- Preschool activities have an emphasis on the Social, Emotional Development of each child. Children learn best in a caring environment where these skills are encouraged. Children learn how to interact with others, to make friends, to take turns, to empathise, to resolve conflict constructively, and to identify and control their emotions. Children develop self- esteem, and belief in their own capabilities through practising self-help skills, and helping to care for the indoor and outdoor environment.
- Pre-school teachers are trained to identify, and to work with children who have additional needs. The earlier these needs are identified and planned for, the less children will fall behind peers at school.
- Through interacting with Early Childhood teachers, and participating in group times and programmed activities, language and cognitive skills are promoted. Kindergartens are language rich environments. Children are involved in discussions, answering questions, early literacy activities and letter recognition, stories and singing. New words are introduced through hands on science, maths, environmental awareness and creative activities.
- Children’s creativity and innovative thinking is enriched by art, craft, constructing, dress-ups, pretend play. The routine is flexible, and teachers value children’s spontaneous ideas for play. Mathematic and logic skills are developed through a wide range of activities such as using Montessori equipment, building with blocks, railway tracks, farm sets, sorting, ordering, comparing and fitting together.
- The Preschool environment is designed to develop motor skills and physical fitness. Children are encouraged to participate in activities which develop fine motor skills needed for writing. In the outdoor environment children can run, hop, skip, slide and swing, ride bikes, develop ball skills, dig in the sand and dirt, and construct with large blocks.
- Preschool teachers stimulate children’s curiosity and desireto learn and find out how things work. They encourage children to be creative, and to investigate and solve problems. They observe children’s interests, and plan activities to help them answer their own questions.
- Preschool is a safe, happy, friendly, nurturing environment, where children have fun. They have opportunities to make decisions and to try out their own ideas in a relaxed, supportive environment.
Visit your chosen Pre-school to ensure that you are confident that the educators will nurture your child and cater for his or her individual needs. Directors and educators will answer your questions and concerns, and explain the program, routines, and how they can partner with you to promote optimal outcomes for your child.
Montessori at Brooklyn Park Private Kindergarten
In this post I would like to give you a brief introduction to the Montessori education method and philosophy. We believe that the Montessori philosophy blends well with our centre philosophy, and the Montessori education method aligns well with our exceptional preschool program. Children will have enhanced school readiness through using the hands-on materials for learning letters and mathematical concepts, and through experiencing the wider Montessori curriculum.
The Montessori Method of education, developed by Dr. Maria Montessori, is a child-centred educational approach based on scientific observations of children from birth to adulthood. Dr. Montessori’s Method has been time tested, with over 100 years of success in diverse cultures throughout the world.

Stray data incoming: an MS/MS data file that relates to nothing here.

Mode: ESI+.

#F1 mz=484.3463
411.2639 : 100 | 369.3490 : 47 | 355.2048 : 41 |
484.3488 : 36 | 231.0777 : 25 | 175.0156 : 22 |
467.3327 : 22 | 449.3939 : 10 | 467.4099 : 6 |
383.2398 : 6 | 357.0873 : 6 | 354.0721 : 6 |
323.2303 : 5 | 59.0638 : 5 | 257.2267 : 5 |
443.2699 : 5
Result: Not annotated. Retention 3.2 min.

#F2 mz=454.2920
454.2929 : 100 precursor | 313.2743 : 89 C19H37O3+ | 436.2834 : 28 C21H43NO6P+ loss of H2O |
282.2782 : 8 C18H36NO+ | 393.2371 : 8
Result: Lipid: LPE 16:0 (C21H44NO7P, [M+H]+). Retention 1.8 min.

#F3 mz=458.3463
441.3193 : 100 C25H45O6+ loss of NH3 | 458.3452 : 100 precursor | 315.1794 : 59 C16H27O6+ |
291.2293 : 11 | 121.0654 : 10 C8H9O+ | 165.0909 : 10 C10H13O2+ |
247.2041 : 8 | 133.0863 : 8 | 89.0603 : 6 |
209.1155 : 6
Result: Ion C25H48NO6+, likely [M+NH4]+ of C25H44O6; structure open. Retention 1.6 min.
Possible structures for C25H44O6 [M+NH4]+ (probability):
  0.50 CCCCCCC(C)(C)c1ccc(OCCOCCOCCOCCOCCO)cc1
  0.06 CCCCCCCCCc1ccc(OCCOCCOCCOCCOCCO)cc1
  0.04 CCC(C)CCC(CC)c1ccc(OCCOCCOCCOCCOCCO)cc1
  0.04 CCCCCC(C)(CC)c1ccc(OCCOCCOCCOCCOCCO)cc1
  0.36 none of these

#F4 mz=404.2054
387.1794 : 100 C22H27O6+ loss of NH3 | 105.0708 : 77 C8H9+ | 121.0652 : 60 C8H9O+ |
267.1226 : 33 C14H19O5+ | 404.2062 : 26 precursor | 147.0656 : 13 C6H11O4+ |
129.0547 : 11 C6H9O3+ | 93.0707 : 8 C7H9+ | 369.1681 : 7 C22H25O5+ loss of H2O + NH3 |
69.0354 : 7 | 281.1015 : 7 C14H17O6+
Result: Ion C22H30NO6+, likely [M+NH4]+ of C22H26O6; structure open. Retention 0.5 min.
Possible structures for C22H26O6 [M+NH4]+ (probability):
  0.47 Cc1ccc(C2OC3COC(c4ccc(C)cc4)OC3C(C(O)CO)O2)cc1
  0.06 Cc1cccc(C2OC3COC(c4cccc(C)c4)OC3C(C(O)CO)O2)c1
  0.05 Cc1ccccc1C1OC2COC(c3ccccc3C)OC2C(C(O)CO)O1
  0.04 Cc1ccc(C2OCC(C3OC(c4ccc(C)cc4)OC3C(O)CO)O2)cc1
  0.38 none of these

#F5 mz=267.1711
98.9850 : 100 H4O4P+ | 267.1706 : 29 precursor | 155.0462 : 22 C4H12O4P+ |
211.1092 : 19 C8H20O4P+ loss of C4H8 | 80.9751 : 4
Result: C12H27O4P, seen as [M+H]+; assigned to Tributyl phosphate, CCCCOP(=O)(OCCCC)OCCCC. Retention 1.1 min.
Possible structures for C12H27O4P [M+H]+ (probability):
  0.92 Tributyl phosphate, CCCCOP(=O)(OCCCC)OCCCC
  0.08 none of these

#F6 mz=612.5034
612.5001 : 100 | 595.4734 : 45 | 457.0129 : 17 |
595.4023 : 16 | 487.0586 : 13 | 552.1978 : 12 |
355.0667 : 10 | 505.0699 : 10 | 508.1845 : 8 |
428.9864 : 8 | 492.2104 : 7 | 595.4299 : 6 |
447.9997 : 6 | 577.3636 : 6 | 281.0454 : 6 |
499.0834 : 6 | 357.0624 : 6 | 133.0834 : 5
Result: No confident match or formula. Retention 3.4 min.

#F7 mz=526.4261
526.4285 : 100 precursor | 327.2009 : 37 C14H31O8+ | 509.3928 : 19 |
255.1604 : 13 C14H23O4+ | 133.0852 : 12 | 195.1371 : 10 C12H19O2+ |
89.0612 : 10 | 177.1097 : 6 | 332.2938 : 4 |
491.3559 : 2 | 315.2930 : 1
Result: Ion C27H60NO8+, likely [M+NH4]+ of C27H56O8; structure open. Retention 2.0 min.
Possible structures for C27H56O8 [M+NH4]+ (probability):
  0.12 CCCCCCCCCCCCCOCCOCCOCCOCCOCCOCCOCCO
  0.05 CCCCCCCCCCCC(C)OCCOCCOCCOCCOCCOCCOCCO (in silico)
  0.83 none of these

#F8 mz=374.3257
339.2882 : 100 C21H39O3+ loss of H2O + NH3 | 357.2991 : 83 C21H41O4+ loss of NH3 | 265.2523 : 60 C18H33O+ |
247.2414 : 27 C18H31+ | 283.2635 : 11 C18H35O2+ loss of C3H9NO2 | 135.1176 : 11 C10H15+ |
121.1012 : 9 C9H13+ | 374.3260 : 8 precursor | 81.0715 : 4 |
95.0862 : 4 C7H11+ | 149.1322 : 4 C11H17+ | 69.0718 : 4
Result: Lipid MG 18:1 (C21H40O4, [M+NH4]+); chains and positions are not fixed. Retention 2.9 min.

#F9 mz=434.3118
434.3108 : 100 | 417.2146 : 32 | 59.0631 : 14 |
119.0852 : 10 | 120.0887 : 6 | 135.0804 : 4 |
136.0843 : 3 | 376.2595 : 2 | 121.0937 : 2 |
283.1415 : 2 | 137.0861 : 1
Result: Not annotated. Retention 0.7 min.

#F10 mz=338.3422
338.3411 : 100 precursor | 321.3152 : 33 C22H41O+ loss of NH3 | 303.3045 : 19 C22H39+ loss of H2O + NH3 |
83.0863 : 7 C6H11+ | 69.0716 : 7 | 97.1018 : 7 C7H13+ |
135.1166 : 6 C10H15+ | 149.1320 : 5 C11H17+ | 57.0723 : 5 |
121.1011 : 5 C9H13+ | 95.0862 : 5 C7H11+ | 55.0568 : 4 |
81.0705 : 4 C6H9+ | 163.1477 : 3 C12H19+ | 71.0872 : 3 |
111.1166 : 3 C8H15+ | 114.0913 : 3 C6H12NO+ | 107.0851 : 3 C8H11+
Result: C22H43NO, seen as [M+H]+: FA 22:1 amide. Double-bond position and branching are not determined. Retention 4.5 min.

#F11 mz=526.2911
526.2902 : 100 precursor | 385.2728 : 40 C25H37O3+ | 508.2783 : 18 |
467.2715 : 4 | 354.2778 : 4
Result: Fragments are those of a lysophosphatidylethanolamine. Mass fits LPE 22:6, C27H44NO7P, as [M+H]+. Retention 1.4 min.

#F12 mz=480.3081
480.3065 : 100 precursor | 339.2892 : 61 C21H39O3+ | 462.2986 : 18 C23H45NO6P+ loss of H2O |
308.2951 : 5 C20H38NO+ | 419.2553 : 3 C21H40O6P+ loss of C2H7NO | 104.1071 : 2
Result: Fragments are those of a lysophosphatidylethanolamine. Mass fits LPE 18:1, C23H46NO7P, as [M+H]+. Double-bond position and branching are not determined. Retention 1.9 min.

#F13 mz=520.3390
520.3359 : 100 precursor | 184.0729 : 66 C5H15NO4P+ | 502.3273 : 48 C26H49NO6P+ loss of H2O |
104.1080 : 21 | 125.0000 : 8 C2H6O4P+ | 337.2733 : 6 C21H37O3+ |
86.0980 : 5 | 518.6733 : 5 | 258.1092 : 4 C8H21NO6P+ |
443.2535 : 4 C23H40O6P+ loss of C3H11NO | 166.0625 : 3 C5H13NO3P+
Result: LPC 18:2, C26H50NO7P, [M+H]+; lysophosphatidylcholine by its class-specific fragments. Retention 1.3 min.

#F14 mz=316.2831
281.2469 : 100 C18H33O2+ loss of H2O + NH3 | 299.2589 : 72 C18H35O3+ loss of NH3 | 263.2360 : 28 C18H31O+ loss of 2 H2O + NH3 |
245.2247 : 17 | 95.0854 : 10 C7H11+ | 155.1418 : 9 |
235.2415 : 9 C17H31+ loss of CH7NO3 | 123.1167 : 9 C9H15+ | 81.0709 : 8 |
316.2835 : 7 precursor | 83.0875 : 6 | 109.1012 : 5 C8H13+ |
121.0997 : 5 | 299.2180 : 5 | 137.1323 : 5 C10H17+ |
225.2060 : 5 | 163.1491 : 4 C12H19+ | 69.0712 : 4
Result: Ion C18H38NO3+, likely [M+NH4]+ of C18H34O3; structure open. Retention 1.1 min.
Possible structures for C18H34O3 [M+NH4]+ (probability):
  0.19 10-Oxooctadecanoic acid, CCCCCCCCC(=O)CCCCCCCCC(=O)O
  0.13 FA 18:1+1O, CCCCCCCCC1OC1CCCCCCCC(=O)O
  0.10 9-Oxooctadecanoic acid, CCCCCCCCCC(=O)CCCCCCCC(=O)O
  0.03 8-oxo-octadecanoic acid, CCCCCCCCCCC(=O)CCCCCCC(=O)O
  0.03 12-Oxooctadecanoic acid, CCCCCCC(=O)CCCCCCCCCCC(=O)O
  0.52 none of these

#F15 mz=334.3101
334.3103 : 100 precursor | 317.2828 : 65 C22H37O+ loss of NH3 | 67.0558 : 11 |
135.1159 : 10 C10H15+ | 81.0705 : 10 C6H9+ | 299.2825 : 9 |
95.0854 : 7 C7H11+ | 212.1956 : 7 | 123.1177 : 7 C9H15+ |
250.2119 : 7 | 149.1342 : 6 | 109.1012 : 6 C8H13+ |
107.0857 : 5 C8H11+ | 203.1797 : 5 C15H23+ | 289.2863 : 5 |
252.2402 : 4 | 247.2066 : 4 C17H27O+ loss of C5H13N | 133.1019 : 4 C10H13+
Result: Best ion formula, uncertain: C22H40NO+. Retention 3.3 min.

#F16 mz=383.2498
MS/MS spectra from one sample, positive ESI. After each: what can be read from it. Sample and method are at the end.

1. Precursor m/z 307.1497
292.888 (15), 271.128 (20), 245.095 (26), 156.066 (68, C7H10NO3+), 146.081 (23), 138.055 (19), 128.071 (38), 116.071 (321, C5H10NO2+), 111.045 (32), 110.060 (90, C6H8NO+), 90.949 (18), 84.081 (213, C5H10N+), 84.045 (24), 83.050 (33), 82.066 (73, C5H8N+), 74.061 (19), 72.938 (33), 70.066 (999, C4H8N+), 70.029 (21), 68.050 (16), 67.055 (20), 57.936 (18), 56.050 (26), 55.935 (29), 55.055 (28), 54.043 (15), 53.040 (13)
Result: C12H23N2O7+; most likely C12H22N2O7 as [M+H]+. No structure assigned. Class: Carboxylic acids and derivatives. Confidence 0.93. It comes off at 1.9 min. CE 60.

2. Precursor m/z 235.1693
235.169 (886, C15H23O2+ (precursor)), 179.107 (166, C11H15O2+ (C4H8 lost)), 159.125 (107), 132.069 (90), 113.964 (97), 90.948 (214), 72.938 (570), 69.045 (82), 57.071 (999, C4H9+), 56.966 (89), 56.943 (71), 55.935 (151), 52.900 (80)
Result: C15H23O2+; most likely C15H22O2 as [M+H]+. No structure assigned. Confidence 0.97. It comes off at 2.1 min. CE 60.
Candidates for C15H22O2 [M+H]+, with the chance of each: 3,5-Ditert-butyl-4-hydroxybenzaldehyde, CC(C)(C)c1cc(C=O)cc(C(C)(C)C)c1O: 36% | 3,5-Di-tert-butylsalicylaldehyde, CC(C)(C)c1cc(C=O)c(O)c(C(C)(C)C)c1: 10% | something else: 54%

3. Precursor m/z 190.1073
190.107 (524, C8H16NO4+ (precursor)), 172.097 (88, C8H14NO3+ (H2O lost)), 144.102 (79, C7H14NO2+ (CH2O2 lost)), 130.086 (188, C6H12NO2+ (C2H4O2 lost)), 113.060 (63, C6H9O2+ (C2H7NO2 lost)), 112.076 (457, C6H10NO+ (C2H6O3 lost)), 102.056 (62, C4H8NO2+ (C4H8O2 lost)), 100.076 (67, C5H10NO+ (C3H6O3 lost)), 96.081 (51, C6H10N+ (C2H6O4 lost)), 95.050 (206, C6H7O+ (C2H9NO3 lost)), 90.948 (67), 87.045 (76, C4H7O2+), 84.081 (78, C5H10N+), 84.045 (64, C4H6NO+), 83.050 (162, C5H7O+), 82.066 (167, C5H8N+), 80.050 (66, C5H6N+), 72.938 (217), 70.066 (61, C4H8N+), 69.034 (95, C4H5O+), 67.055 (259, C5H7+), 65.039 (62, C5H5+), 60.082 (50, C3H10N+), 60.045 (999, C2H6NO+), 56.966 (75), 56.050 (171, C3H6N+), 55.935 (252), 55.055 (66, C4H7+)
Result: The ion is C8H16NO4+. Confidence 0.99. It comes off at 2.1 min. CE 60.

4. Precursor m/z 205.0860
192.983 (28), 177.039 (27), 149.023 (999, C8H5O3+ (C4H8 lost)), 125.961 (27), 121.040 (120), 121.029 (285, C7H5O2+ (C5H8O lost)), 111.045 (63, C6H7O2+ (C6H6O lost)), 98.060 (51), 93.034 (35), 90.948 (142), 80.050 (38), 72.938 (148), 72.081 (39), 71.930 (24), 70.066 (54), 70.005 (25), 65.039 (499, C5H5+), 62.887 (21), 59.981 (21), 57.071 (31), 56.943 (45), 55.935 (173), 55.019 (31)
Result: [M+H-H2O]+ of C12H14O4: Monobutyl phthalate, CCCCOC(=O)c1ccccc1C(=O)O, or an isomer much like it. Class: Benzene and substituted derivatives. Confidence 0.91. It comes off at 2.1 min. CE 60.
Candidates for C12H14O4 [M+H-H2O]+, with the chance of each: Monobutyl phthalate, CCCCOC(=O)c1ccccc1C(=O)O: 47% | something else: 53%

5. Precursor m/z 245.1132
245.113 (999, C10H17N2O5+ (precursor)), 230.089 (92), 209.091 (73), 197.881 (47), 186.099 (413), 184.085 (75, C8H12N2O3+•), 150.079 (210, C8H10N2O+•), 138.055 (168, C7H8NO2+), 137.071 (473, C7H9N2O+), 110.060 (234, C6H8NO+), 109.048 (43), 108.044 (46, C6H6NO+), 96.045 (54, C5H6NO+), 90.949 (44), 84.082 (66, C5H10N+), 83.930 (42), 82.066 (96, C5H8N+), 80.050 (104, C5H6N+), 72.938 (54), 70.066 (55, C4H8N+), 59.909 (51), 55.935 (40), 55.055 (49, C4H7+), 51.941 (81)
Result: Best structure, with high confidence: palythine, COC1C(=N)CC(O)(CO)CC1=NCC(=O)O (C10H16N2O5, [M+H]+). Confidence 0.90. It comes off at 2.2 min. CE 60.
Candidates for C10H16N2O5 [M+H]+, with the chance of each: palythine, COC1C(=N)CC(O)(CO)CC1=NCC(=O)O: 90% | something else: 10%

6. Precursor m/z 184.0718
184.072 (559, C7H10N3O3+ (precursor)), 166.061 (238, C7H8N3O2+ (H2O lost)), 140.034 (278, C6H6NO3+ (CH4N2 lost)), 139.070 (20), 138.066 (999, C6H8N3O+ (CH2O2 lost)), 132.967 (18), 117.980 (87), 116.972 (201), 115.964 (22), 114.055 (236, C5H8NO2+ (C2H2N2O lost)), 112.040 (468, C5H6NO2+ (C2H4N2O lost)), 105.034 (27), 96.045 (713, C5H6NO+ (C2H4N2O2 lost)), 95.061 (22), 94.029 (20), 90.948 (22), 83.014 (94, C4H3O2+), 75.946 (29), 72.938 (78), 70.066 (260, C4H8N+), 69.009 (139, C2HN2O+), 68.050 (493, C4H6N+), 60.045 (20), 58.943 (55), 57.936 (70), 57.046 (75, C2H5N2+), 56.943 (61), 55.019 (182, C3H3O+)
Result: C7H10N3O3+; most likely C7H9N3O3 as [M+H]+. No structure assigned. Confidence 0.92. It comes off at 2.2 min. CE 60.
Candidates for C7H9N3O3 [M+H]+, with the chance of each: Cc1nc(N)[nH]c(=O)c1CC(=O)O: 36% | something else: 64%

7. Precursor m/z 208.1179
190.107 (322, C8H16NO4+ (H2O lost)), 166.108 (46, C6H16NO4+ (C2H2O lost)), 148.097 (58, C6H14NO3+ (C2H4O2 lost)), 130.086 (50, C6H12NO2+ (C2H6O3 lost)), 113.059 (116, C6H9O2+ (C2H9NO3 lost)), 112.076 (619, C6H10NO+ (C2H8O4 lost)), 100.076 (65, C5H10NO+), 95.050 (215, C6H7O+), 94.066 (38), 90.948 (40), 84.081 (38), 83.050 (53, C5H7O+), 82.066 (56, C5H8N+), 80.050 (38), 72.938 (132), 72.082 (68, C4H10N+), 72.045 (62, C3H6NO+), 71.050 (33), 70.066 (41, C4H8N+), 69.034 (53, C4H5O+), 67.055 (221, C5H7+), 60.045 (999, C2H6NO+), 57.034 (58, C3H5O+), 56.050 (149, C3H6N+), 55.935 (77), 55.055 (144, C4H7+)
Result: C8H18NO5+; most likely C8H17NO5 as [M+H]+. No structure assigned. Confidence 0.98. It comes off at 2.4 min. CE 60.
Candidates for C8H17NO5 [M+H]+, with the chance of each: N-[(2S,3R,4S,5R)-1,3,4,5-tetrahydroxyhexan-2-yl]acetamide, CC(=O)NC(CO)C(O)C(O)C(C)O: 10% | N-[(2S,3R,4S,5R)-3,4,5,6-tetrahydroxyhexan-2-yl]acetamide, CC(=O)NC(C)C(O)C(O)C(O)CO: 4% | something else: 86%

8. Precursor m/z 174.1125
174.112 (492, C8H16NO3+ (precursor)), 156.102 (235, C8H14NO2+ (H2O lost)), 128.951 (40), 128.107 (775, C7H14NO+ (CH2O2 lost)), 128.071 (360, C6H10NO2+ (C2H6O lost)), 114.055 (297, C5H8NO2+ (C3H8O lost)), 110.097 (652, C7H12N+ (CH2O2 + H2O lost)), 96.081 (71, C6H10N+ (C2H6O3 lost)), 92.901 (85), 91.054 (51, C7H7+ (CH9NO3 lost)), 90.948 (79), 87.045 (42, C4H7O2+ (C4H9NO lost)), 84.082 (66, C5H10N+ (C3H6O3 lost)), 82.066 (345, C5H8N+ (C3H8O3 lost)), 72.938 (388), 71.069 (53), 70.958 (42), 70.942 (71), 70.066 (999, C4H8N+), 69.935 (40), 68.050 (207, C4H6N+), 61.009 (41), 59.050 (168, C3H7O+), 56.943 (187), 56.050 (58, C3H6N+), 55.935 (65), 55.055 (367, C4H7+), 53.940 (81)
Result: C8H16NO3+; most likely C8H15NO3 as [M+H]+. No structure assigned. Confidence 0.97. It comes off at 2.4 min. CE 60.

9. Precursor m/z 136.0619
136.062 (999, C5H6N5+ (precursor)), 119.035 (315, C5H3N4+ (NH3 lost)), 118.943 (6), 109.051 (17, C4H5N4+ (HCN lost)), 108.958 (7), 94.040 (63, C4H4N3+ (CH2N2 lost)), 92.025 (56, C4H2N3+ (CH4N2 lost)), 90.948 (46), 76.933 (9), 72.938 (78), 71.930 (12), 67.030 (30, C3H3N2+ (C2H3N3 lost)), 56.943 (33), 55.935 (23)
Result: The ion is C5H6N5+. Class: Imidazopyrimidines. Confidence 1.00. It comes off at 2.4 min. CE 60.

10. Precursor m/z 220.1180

It sees children as naturally eager for knowledge and capable of initiating learning in a supportive, thoughtfully prepared learning environment. It is an approach that values the human spirit and the development of the whole child—physical, social, emotional, cognitive.
Montessori students learn to think critically, work collaboratively, and act boldly—a vital skill set for the 21st century.
Montessori education offers children opportunities to develop their potential as they step out into the world as engaged, competent, responsible, and respectful citizens with an understanding and appreciation that learning is for life.
Each child is valued as a unique individual. Montessori education recognises that children learn in different ways, and accommodates all learning styles. Students are also free to learn at their own pace, each advancing through the curriculum as he/she is ready, guided by the teacher and an individualised learning plan.
Beginning at an early age, Montessori students develop order, coordination, concentration, and independence. Classroom design, materials, and daily routines support the individual’s emerging self-regulation.
Students are part of a close, caring community. The multi-age classroom resembles a family structure. Older students enjoy being mentors and role models; younger children feel supported and gain confidence. Teachers model respect, loving kindness, and a belief in peaceful conflict resolution.
Montessori students enjoy freedom within limits. Working with their teachers, students are active participants in deciding what their focus of learning will be. The child’s curiosity and interest results in joyous learning.
Students are supported in becoming active seekers of knowledge. Teachers provide environments where students have the freedom and the tools to pursue answers to their own questions.
Self-correction and self-assessment are an integral part of the Montessori education. As they mature, students learn to look critically at their work, and become adept at recognising, correcting, and learning from their errors.
In this section of work, children find materials and exercises from their every day life – eg. pouring water from a jug to a glass, or learning how to tie a shoelace. These activities help children’s independence.